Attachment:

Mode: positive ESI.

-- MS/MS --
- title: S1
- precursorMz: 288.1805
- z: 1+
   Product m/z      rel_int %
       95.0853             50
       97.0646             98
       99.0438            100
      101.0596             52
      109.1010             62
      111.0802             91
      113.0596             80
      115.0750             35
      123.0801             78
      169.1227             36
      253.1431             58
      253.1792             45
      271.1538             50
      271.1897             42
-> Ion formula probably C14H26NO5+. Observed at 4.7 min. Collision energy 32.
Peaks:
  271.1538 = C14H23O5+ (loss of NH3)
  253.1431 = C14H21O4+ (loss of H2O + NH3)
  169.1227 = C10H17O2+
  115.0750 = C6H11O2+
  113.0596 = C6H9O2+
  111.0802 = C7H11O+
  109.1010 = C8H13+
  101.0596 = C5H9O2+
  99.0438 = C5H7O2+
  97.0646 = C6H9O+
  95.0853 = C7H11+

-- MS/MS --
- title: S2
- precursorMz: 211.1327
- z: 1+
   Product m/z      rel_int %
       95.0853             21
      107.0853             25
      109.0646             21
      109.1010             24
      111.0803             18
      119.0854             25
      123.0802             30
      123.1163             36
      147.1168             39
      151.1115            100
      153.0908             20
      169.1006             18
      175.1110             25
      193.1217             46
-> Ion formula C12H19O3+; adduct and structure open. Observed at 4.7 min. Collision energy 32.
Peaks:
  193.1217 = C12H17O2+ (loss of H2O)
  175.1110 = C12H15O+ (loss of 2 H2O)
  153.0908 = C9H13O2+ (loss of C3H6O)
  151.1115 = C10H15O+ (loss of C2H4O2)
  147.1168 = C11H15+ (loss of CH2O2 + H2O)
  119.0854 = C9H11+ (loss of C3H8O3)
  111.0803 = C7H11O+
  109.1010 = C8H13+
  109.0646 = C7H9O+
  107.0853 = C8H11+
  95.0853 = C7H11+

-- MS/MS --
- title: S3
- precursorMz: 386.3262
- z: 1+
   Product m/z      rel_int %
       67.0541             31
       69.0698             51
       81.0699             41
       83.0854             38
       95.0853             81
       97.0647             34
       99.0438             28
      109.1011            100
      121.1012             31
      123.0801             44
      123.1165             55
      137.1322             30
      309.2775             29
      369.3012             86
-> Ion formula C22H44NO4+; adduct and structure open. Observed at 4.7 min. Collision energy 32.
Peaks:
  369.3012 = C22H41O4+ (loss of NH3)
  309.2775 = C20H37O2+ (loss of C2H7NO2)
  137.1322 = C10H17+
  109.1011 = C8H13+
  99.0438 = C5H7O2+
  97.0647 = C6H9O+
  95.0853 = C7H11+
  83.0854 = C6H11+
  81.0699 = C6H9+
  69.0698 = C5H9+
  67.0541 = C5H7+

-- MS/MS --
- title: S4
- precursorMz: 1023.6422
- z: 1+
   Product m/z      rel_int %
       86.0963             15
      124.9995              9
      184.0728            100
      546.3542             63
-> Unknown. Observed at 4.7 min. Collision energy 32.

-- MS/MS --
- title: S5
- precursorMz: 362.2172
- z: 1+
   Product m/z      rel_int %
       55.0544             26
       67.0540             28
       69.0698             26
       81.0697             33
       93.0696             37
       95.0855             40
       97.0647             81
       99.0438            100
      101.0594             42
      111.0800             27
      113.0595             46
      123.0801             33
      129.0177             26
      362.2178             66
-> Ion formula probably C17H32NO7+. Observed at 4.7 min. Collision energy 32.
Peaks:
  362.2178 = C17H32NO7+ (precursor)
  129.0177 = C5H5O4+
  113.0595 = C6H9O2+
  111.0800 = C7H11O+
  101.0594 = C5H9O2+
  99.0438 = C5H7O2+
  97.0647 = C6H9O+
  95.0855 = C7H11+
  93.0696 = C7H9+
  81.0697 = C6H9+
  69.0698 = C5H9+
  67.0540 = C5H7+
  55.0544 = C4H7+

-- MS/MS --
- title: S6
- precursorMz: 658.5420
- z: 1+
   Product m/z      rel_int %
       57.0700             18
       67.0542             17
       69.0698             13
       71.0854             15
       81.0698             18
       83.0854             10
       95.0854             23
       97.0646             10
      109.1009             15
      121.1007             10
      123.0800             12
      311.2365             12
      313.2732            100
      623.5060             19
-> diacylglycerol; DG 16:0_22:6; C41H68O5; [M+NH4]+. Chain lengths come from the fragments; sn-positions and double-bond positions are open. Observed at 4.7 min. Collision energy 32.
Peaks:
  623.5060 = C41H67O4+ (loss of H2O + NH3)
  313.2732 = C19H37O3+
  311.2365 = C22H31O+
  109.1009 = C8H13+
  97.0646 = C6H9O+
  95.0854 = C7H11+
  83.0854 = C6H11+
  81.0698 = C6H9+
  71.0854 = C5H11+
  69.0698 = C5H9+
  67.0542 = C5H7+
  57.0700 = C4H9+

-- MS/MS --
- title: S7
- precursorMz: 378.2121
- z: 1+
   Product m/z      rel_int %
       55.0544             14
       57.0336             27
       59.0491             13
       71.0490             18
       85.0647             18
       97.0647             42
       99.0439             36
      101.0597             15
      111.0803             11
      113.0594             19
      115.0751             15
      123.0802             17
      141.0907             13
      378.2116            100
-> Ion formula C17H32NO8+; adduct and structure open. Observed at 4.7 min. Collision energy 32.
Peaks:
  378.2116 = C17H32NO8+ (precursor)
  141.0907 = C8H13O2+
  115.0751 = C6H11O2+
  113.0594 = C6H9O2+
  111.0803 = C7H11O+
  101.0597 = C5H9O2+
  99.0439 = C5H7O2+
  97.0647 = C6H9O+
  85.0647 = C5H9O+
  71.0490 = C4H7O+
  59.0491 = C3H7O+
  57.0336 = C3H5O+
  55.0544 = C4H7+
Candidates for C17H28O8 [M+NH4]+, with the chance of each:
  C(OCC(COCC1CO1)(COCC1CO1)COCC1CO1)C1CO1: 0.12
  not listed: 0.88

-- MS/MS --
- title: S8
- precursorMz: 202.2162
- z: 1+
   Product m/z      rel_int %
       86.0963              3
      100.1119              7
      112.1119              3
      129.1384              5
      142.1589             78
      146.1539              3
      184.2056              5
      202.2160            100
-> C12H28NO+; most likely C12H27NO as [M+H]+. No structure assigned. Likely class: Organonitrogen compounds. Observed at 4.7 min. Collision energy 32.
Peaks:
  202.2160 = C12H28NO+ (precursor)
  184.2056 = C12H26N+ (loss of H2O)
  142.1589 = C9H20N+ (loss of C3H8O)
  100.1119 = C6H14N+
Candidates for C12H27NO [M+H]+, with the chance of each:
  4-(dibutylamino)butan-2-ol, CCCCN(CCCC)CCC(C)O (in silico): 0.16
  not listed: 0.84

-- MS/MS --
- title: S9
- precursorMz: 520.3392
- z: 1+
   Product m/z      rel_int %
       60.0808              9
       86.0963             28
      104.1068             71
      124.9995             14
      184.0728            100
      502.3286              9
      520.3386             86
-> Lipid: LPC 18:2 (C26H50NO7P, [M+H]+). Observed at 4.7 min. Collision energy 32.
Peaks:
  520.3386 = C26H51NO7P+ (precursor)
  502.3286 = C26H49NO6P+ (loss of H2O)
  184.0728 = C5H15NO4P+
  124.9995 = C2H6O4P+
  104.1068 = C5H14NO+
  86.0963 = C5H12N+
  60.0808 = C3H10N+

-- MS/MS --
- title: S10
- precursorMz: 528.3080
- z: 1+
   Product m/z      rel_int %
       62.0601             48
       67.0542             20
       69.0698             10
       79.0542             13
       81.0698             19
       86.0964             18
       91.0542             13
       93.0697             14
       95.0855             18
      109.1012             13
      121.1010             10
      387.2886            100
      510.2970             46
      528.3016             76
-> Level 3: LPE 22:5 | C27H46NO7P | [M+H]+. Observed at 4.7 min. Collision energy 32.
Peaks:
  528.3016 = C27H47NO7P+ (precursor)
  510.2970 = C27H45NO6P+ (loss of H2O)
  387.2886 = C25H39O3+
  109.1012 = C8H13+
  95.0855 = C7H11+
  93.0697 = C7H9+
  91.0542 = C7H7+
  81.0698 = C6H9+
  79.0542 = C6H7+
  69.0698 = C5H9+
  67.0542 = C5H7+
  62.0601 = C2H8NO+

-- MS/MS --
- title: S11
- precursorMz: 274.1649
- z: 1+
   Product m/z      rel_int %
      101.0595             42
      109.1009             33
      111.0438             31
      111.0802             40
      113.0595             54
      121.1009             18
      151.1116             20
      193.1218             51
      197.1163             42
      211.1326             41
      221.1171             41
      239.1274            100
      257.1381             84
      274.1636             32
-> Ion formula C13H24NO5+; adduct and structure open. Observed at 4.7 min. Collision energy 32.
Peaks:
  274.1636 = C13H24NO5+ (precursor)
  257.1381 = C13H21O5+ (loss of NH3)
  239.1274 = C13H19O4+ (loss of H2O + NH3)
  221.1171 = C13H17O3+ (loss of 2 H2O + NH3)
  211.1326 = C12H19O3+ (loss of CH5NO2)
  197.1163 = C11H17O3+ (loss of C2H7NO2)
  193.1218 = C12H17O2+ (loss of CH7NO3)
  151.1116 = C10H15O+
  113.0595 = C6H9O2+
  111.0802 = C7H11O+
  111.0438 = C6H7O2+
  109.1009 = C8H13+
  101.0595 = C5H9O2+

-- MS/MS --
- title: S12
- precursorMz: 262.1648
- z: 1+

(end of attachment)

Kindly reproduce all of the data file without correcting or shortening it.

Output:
Mode: positive ESI.

-- MS/MS --
- title: S1
- precursorMz: 288.1805
- z: 1+
   Product m/z      rel_int %
       95.0853             50
       97.0646             98
       99.0438            100
      101.0596             52
      109.1010             62
      111.0802             91
      113.0596             80
      115.0750             35
      123.0801             78
      169.1227             36
      253.1431             58
      253.1792             45
      271.1538             50
      271.1897             42
-> Ion formula probably C14H26NO5+. Observed at 4.7 min. Collision energy 32.
Peaks:
  271.1538 = C14H23O5+ (loss of NH3)
  253.1431 = C14H21O4+ (loss of H2O + NH3)
  169.1227 = C10H17O2+
  115.0750 = C6H11O2+
  113.0596 = C6H9O2+
  111.0802 = C7H11O+
  109.1010 = C8H13+
  101.0596 = C5H9O2+
  99.0438 = C5H7O2+
  97.0646 = C6H9O+
  95.0853 = C7H11+

-- MS/MS --
- title: S2
- precursorMz: 211.1327
- z: 1+
   Product m/z      rel_int %
       95.0853             21
      107.0853             25
      109.0646             21
      109.1010             24
      111.0803             18
      119.0854             25
      123.0802             30
      123.1163             36
      147.1168             39
      151.1115            100
      153.0908             20
      169.1006             18
      175.1110             25
      193.1217             46
-> Ion formula C12H19O3+; adduct and structure open. Observed at 4.7 min. Collision energy 32.
Peaks:
  193.1217 = C12H17O2+ (loss of H2O)
  175.1110 = C12H15O+ (loss of 2 H2O)
  153.0908 = C9H13O2+ (loss of C3H6O)
  151.1115 = C10H15O+ (loss of C2H4O2)
  147.1168 = C11H15+ (loss of CH2O2 + H2O)
  119.0854 = C9H11+ (loss of C3H8O3)
  111.0803 = C7H11O+
  109.1010 = C8H13+
  109.0646 = C7H9O+
  107.0853 = C8H11+
  95.0853 = C7H11+

-- MS/MS --
- title: S3
- precursorMz: 386.3262
- z: 1+
   Product m/z      rel_int %
       67.0541             31
       69.0698             51
       81.0699             41
       83.0854             38
       95.0853             81
       97.0647             34
       99.0438             28
      109.1011            100
      121.1012             31
      123.0801             44
      123.1165             55
      137.1322             30
      309.2775             29
      369.3012             86
-> Ion formula C22H44NO4+; adduct and structure open. Observed at 4.7 min. Collision energy 32.
Peaks:
  369.3012 = C22H41O4+ (loss of NH3)
  309.2775 = C20H37O2+ (loss of C2H7NO2)
  137.1322 = C10H17+
  109.1011 = C8H13+
  99.0438 = C5H7O2+
  97.0647 = C6H9O+
  95.0853 = C7H11+
  83.0854 = C6H11+
  81.0699 = C6H9+
  69.0698 = C5H9+
  67.0541 = C5H7+

-- MS/MS --
- title: S4
- precursorMz: 1023.6422
- z: 1+
   Product m/z      rel_int %
       86.0963             15
      124.9995              9
      184.0728            100
      546.3542             63
-> Unknown. Observed at 4.7 min. Collision energy 32.

-- MS/MS --
- title: S5
- precursorMz: 362.2172
- z: 1+
   Product m/z      rel_int %
       55.0544             26
       67.0540             28
       69.0698             26
       81.0697             33
       93.0696             37
       95.0855             40
       97.0647             81
       99.0438            100
      101.0594             42
      111.0800             27
      113.0595             46
      123.0801             33
      129.0177             26
      362.2178             66
-> Ion formula probably C17H32NO7+. Observed at 4.7 min. Collision energy 32.
Peaks:
  362.2178 = C17H32NO7+ (precursor)
  129.0177 = C5H5O4+
  113.0595 = C6H9O2+
  111.0800 = C7H11O+
  101.0594 = C5H9O2+
  99.0438 = C5H7O2+
  97.0647 = C6H9O+
  95.0855 = C7H11+
  93.0696 = C7H9+
  81.0697 = C6H9+
  69.0698 = C5H9+
  67.0540 = C5H7+
  55.0544 = C4H7+

-- MS/MS --
- title: S6
- precursorMz: 658.5420
- z: 1+
   Product m/z      rel_int %
       57.0700             18
       67.0542             17
       69.0698             13
       71.0854             15
       81.0698             18
       83.0854             10
       95.0854             23
       97.0646             10
      109.1009             15
      121.1007             10
      123.0800             12
      311.2365             12
      313.2732            100
      623.5060             19
-> diacylglycerol; DG 16:0_22:6; C41H68O5; [M+NH4]+. Chain lengths come from the fragments; sn-positions and double-bond positions are open. Observed at 4.7 min. Collision energy 32.
Peaks:
  623.5060 = C41H67O4+ (loss of H2O + NH3)
  313.2732 = C19H37O3+
  311.2365 = C22H31O+
  109.1009 = C8H13+
  97.0646 = C6H9O+
  95.0854 = C7H11+
  83.0854 = C6H11+
  81.0698 = C6H9+
  71.0854 = C5H11+
  69.0698 = C5H9+
  67.0542 = C5H7+
  57.0700 = C4H9+

-- MS/MS --
- title: S7
- precursorMz: 378.2121
- z: 1+
   Product m/z      rel_int %
       55.0544             14
       57.0336             27
       59.0491             13
       71.0490             18
       85.0647             18
       97.0647             42
       99.0439             36
      101.0597             15
      111.0803             11
      113.0594             19
      115.0751             15
      123.0802             17
      141.0907             13
      378.2116            100
-> Ion formula C17H32NO8+; adduct and structure open. Observed at 4.7 min. Collision energy 32.
Peaks:
  378.2116 = C17H32NO8+ (precursor)
  141.0907 = C8H13O2+
  115.0751 = C6H11O2+
  113.0594 = C6H9O2+
  111.0803 = C7H11O+
  101.0597 = C5H9O2+
  99.0439 = C5H7O2+
  97.0647 = C6H9O+
  85.0647 = C5H9O+
  71.0490 = C4H7O+
  59.0491 = C3H7O+
  57.0336 = C3H5O+
  55.0544 = C4H7+
Candidates for C17H28O8 [M+NH4]+, with the chance of each:
  C(OCC(COCC1CO1)(COCC1CO1)COCC1CO1)C1CO1: 0.12
  not listed: 0.88

-- MS/MS --
- title: S8
- precursorMz: 202.2162
- z: 1+
   Product m/z      rel_int %
       86.0963              3
      100.1119              7
      112.1119              3
      129.1384              5
      142.1589             78
      146.1539              3
      184.2056              5
      202.2160            100
-> C12H28NO+; most likely C12H27NO as [M+H]+. No structure assigned. Likely class: Organonitrogen compounds. Observed at 4.7 min. Collision energy 32.
Peaks:
  202.2160 = C12H28NO+ (precursor)
  184.2056 = C12H26N+ (loss of H2O)
  142.1589 = C9H20N+ (loss of C3H8O)
  100.1119 = C6H14N+
Candidates for C12H27NO [M+H]+, with the chance of each:
  4-(dibutylamino)butan-2-ol, CCCCN(CCCC)CCC(C)O (in silico): 0.16
  not listed: 0.84

-- MS/MS --
- title: S9
- precursorMz: 520.3392
- z: 1+
   Product m/z      rel_int %
       60.0808              9
       86.0963             28
      104.1068             71
      124.9995             14
      184.0728            100
      502.3286              9
      520.3386             86
-> Lipid: LPC 18:2 (C26H50NO7P, [M+H]+). Observed at 4.7 min. Collision energy 32.
Peaks:
  520.3386 = C26H51NO7P+ (precursor)
  502.3286 = C26H49NO6P+ (loss of H2O)
  184.0728 = C5H15NO4P+
  124.9995 = C2H6O4P+
  104.1068 = C5H14NO+
  86.0963 = C5H12N+
  60.0808 = C3H10N+

-- MS/MS --
- title: S10
- precursorMz: 528.3080
- z: 1+
   Product m/z      rel_int %
       62.0601             48
       67.0542             20
       69.0698             10
       79.0542             13
       81.0698             19
       86.0964             18
       91.0542             13
       93.0697             14
       95.0855             18
      109.1012             13
      121.1010             10
      387.2886            100
      510.2970             46
      528.3016             76
-> Level 3: LPE 22:5 | C27H46NO7P | [M+H]+. Observed at 4.7 min. Collision energy 32.
Peaks:
  528.3016 = C27H47NO7P+ (precursor)
  510.2970 = C27H45NO6P+ (loss of H2O)
  387.2886 = C25H39O3+
  109.1012 = C8H13+
  95.0855 = C7H11+
  93.0697 = C7H9+
  91.0542 = C7H7+
  81.0698 = C6H9+
  79.0542 = C6H7+
  69.0698 = C5H9+
  67.0542 = C5H7+
  62.0601 = C2H8NO+

-- MS/MS --
- title: S11
- precursorMz: 274.1649
- z: 1+
   Product m/z      rel_int %
      101.0595             42
      109.1009             33
      111.0438             31
      111.0802             40
      113.0595             54
      121.1009             18
      151.1116             20
      193.1218             51
      197.1163             42
      211.1326             41
      221.1171             41
      239.1274            100
      257.1381             84
      274.1636             32
-> Ion formula C13H24NO5+; adduct and structure open. Observed at 4.7 min. Collision energy 32.
Peaks:
  274.1636 = C13H24NO5+ (precursor)
  257.1381 = C13H21O5+ (loss of NH3)
  239.1274 = C13H19O4+ (loss of H2O + NH3)
  221.1171 = C13H17O3+ (loss of 2 H2O + NH3)
  211.1326 = C12H19O3+ (loss of CH5NO2)
  197.1163 = C11H17O3+ (loss of C2H7NO2)
  193.1218 = C12H17O2+ (loss of CH7NO3)
  151.1116 = C10H15O+
  113.0595 = C6H9O2+
  111.0802 = C7H11O+
  111.0438 = C6H7O2+
  109.1009 = C8H13+
  101.0595 = C5H9O2+

-- MS/MS --
- title: S12
- precursorMz: 262.1648
- z: 1+